Trend Micro Uncovers Attacks on Internet-Connected Petrol Stations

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Petrol station monitoring systems are under attack all over the world, some by possible nation state allied hackers, according to new research from Trend Micro.

The cyber security giant explained in new research presented at Black Hat 2015 that attacks against these unsecured SCADA systems are no longer theoretical.

The firm built and deployed worldwide a honeypot dubbed ‘GasPot’ to log connections and compromise attempts.

What the researchers found were attacks designed to grab data on petrol tanks as well as others that changed the name of tanks – including one instance where a tank was branded with the Anonymous tag line “WE_ARE_LEGION.”

Another’s name was changed to “H4CK3D by IDC-TEAM.” The Iranian Dark Coders Team is a pro-Iran hacktivist group known for website defacements and malware distribution, Trend Micro said.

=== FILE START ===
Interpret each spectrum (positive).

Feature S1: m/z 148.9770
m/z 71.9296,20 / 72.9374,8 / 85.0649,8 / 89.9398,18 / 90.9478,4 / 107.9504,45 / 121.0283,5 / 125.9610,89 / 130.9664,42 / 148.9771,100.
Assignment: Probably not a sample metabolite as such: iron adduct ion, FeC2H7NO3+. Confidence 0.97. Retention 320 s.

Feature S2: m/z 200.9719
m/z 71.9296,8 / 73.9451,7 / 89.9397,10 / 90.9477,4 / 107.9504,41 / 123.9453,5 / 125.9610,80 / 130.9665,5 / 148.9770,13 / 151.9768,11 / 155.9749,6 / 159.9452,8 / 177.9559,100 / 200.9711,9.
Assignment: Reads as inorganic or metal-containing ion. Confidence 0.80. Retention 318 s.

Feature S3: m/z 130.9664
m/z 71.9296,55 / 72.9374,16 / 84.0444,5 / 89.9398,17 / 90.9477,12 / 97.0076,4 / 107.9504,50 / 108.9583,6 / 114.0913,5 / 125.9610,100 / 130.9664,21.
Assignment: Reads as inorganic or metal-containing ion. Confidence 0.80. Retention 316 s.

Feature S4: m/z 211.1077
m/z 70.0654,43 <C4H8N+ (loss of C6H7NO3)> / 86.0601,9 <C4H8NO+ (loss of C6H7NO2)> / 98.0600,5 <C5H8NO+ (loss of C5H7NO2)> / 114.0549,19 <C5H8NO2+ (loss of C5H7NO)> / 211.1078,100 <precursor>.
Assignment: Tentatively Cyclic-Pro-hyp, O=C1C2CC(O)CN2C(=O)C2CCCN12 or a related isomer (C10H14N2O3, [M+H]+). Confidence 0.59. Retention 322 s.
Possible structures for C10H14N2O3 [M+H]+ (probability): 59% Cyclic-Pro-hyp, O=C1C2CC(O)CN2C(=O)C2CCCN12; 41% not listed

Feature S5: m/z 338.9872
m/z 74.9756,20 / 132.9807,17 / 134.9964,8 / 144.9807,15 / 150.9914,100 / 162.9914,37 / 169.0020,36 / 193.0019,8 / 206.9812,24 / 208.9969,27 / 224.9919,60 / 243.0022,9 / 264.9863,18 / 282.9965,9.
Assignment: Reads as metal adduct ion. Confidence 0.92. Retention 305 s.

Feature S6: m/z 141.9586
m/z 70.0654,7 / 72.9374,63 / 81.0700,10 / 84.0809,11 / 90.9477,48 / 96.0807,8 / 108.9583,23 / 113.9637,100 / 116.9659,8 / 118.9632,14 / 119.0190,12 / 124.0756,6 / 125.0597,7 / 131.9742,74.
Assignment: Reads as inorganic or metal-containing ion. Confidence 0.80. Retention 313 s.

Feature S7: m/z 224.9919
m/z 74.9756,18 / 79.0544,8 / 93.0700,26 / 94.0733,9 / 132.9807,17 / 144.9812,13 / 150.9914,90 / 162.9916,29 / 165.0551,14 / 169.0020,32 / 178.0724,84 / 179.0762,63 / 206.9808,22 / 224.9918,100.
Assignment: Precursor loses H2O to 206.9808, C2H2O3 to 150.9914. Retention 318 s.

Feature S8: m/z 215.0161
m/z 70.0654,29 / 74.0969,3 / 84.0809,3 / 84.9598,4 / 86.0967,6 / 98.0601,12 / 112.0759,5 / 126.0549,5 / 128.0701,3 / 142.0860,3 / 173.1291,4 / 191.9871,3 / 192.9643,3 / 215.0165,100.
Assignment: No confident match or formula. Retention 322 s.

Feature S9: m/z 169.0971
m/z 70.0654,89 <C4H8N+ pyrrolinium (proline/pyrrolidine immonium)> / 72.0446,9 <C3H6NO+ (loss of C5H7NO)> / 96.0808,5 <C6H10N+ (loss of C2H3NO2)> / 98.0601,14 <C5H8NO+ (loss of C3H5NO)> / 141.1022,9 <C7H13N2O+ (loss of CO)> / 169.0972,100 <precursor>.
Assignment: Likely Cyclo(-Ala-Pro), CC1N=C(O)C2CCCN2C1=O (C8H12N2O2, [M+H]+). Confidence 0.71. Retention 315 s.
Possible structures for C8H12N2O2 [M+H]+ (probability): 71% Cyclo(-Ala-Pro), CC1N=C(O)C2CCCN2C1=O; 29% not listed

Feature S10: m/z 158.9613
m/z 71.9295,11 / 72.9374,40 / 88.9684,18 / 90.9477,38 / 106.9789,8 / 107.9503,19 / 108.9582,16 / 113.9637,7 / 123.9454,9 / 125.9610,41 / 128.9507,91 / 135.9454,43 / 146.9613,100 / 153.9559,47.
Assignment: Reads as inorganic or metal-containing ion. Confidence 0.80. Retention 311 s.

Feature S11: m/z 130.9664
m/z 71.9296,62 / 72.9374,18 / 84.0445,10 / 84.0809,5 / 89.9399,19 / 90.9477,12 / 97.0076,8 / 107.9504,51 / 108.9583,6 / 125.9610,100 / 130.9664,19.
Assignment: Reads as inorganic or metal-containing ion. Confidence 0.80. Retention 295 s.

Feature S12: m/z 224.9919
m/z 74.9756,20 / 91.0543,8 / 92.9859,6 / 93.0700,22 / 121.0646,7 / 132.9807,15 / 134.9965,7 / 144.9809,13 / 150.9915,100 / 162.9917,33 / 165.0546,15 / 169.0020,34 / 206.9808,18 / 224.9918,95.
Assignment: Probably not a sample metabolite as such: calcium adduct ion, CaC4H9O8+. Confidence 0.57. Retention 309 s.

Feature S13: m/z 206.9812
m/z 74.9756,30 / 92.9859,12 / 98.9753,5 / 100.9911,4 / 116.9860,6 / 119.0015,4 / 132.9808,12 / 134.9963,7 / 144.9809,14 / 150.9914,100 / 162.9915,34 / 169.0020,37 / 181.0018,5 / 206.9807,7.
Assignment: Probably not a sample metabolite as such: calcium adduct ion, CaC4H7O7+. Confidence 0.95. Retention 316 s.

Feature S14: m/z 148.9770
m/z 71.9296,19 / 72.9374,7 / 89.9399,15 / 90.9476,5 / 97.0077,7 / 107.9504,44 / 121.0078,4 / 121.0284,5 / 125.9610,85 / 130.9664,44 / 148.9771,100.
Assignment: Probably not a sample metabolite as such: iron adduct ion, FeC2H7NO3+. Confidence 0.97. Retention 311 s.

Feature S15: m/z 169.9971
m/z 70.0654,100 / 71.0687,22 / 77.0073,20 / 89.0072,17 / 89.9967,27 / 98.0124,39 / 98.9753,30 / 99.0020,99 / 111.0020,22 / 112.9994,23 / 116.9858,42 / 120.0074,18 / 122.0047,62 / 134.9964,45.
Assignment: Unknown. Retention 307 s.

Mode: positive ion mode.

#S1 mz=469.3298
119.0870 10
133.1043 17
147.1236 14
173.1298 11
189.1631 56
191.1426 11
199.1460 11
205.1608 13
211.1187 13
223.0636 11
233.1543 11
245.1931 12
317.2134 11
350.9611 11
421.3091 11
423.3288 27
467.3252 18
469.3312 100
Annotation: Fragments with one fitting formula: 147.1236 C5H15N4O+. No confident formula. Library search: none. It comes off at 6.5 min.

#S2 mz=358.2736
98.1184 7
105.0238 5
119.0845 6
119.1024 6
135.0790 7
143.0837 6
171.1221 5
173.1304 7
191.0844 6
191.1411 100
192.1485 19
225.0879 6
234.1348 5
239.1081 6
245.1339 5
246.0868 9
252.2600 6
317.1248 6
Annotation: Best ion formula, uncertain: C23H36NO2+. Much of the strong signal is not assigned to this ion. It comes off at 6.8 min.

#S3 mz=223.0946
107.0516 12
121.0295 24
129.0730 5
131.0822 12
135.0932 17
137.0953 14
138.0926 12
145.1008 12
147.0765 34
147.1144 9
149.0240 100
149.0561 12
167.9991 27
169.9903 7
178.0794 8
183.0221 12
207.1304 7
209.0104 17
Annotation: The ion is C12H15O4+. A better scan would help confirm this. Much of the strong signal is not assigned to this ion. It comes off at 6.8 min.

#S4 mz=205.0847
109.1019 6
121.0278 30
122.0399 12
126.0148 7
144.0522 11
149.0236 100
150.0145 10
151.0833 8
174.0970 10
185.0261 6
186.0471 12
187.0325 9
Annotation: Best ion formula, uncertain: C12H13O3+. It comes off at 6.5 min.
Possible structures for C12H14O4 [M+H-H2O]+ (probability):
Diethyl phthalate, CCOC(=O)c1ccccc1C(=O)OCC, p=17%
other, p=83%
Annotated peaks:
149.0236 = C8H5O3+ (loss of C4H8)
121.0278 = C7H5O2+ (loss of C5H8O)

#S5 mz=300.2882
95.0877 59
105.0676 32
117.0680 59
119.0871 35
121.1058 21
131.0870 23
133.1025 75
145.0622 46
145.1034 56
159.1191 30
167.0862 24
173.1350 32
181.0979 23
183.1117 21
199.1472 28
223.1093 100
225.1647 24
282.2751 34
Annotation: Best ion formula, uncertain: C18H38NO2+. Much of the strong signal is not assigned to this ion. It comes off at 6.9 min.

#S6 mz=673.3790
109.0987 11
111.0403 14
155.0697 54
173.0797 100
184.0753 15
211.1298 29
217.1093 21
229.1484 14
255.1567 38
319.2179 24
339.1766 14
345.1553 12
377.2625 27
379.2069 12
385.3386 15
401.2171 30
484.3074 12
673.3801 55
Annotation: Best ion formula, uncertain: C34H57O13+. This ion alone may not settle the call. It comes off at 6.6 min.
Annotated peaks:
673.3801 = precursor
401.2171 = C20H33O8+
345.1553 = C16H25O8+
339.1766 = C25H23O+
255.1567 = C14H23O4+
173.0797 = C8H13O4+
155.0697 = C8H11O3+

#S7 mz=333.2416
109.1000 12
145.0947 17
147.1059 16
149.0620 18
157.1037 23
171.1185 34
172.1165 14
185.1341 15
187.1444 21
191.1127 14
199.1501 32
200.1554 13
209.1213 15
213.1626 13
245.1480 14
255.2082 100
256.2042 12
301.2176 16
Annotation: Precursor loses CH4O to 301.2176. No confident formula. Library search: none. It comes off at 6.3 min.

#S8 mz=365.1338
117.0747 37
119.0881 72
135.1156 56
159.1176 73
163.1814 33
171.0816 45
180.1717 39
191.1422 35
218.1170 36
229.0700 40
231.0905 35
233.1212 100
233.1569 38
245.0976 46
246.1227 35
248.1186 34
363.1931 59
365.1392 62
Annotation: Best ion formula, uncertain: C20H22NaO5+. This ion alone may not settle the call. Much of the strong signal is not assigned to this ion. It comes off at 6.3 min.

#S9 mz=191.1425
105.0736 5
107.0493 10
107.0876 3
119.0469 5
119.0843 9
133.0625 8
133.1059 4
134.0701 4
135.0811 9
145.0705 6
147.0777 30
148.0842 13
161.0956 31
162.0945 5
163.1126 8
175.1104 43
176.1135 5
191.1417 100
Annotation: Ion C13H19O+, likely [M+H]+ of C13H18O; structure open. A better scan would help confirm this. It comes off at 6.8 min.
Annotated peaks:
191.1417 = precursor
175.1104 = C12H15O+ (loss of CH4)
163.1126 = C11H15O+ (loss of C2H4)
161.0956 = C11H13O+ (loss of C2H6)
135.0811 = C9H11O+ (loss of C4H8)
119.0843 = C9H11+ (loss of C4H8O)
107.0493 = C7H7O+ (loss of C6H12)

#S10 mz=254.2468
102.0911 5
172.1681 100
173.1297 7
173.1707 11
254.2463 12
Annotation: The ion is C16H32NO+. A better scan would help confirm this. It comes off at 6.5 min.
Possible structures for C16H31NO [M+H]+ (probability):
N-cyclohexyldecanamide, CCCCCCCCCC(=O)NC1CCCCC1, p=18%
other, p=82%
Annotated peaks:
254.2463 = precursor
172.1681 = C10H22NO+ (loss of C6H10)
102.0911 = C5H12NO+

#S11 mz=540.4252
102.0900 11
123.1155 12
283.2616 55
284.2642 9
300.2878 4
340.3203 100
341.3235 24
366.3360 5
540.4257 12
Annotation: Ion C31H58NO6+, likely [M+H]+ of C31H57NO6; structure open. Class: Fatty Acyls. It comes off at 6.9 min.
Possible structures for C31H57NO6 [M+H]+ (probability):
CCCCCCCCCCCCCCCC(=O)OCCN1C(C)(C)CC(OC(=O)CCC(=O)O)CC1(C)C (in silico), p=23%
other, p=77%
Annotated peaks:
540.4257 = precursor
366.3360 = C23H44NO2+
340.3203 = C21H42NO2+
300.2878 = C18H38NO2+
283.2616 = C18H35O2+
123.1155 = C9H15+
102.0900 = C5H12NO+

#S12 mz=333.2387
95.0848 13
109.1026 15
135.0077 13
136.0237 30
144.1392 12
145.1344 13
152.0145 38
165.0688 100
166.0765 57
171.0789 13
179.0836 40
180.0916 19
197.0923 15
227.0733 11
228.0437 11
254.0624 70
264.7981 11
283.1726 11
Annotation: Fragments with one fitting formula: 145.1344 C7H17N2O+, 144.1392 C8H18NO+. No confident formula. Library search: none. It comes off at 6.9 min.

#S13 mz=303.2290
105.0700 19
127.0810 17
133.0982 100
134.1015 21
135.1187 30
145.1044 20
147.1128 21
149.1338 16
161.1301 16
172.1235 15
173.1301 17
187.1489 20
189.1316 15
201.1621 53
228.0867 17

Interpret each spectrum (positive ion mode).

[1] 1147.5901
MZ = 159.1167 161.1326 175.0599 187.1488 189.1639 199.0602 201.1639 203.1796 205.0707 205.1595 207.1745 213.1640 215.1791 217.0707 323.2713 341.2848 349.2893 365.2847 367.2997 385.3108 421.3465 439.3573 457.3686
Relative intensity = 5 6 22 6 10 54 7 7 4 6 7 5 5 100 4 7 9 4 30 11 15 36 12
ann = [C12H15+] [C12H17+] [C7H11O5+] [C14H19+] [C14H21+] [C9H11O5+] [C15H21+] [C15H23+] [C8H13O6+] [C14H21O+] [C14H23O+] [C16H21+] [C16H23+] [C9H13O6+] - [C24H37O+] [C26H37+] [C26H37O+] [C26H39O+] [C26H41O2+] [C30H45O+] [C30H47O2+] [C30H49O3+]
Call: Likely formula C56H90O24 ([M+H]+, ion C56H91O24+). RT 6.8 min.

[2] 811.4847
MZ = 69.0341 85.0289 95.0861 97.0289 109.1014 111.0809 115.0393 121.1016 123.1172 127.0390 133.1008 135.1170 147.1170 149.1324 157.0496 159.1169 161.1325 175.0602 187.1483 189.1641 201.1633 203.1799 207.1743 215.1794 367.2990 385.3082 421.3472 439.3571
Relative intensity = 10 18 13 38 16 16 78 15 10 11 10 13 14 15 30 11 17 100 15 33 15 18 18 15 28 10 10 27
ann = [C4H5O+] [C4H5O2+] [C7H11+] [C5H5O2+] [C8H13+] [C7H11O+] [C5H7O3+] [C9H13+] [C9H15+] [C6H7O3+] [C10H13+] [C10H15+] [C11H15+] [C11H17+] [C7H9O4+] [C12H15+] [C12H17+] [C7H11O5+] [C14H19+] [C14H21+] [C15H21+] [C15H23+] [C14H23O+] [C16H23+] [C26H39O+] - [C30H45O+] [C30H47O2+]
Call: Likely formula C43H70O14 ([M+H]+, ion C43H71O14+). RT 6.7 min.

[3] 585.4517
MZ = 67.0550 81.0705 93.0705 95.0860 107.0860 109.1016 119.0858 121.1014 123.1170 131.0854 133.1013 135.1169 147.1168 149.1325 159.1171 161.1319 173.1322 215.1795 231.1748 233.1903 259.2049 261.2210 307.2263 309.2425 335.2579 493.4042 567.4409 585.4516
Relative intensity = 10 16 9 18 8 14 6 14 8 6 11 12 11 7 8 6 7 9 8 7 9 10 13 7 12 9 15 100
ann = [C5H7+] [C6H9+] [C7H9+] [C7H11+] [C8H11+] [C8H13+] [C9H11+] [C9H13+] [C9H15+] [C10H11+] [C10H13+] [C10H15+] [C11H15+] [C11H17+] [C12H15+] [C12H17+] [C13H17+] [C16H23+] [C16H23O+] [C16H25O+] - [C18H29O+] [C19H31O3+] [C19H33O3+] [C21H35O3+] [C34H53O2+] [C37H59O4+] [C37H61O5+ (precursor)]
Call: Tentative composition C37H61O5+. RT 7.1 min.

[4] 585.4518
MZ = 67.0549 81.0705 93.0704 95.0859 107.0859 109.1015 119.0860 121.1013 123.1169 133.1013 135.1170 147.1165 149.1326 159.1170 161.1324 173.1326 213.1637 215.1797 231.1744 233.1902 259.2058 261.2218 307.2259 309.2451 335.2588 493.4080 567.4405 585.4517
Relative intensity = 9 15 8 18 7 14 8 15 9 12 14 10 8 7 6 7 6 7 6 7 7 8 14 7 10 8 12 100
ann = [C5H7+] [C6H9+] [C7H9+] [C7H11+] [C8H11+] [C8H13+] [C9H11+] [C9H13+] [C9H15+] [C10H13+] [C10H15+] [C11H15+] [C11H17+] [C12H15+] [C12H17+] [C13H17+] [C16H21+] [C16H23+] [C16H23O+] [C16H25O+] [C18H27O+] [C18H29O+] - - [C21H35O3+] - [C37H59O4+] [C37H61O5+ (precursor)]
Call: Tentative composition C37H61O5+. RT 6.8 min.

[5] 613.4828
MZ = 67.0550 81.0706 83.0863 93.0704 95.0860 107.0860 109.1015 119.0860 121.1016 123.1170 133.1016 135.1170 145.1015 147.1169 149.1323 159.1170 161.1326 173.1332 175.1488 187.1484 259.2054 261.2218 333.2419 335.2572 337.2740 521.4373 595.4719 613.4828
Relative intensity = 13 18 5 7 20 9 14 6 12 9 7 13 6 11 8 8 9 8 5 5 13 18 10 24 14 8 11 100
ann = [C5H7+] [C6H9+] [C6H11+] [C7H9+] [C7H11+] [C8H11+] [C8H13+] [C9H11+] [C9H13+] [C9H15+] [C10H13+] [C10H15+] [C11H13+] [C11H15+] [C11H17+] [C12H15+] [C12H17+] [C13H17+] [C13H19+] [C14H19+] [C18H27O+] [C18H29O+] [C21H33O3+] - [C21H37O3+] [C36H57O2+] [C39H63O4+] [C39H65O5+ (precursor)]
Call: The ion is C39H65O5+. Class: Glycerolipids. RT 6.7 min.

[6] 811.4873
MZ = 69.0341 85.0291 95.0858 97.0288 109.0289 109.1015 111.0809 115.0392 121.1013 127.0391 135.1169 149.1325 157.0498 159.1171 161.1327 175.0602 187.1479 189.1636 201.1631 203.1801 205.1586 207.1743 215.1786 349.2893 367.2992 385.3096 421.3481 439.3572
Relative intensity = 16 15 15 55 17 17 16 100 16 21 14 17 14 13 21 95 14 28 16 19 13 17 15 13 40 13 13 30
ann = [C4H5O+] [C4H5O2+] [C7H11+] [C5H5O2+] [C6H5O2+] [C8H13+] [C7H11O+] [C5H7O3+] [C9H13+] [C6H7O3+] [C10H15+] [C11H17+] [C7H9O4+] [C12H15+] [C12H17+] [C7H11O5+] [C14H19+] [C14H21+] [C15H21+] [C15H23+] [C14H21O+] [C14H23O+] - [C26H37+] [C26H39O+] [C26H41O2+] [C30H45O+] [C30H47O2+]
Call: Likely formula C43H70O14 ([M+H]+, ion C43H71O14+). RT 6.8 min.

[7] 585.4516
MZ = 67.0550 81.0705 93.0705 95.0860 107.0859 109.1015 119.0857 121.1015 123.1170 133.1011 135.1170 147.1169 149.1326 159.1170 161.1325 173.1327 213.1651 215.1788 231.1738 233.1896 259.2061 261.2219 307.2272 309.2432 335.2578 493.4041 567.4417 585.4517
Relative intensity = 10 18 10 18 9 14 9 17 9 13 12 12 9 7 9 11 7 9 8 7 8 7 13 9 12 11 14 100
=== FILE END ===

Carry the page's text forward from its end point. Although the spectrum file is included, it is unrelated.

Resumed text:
Tanks in the US (44%), Jordan (17%), Brazil (11%), UAE (11%), the UK (11%), and Russia (6%) were attacked.

The report explained:

“One of the attacks against a US-based GasPot was not against the system itself. It was a distributed denial of-service (DDoS) attack against a GasPot instance for a period of two days. At its height, the attack was roughly around 2Gbps and appeared to be a Low-Orbit Ion Cannon (LOIC)-tool-based DDoS attack. It was observed on a GasPot deployed in the Washington DC area. Based on evidence, it was believed to have been caused by the Syrian Electronic Army (SEA).”

Although the attacks in question were against Guardian AST petrol tank monitoring systems, Trend Micro claimed the research shows a lack of awareness in general about securing internet-connected devices and SCADA systems – of which automatic tank-gauging (ATG) systems are just one type.

Using the same tools and techniques, attackers could easily cause a dangerous petrol overflow, by setting a tank overflow limit to a value beyond its capacity, or cause other operational issues which could lead to petrol stations running out of fuel or mislabeling different types of fuel.

Everything from hacktivist pranks to extortion and small scale sabotage is on the cards given the poor security around such systems, Trend Micro warned.

“Threat actors can use the information visible on Internet-facing ATG systems to perform preliminary reconnaissance for highly industry-specific targeted attack campaigns,” the report claimed.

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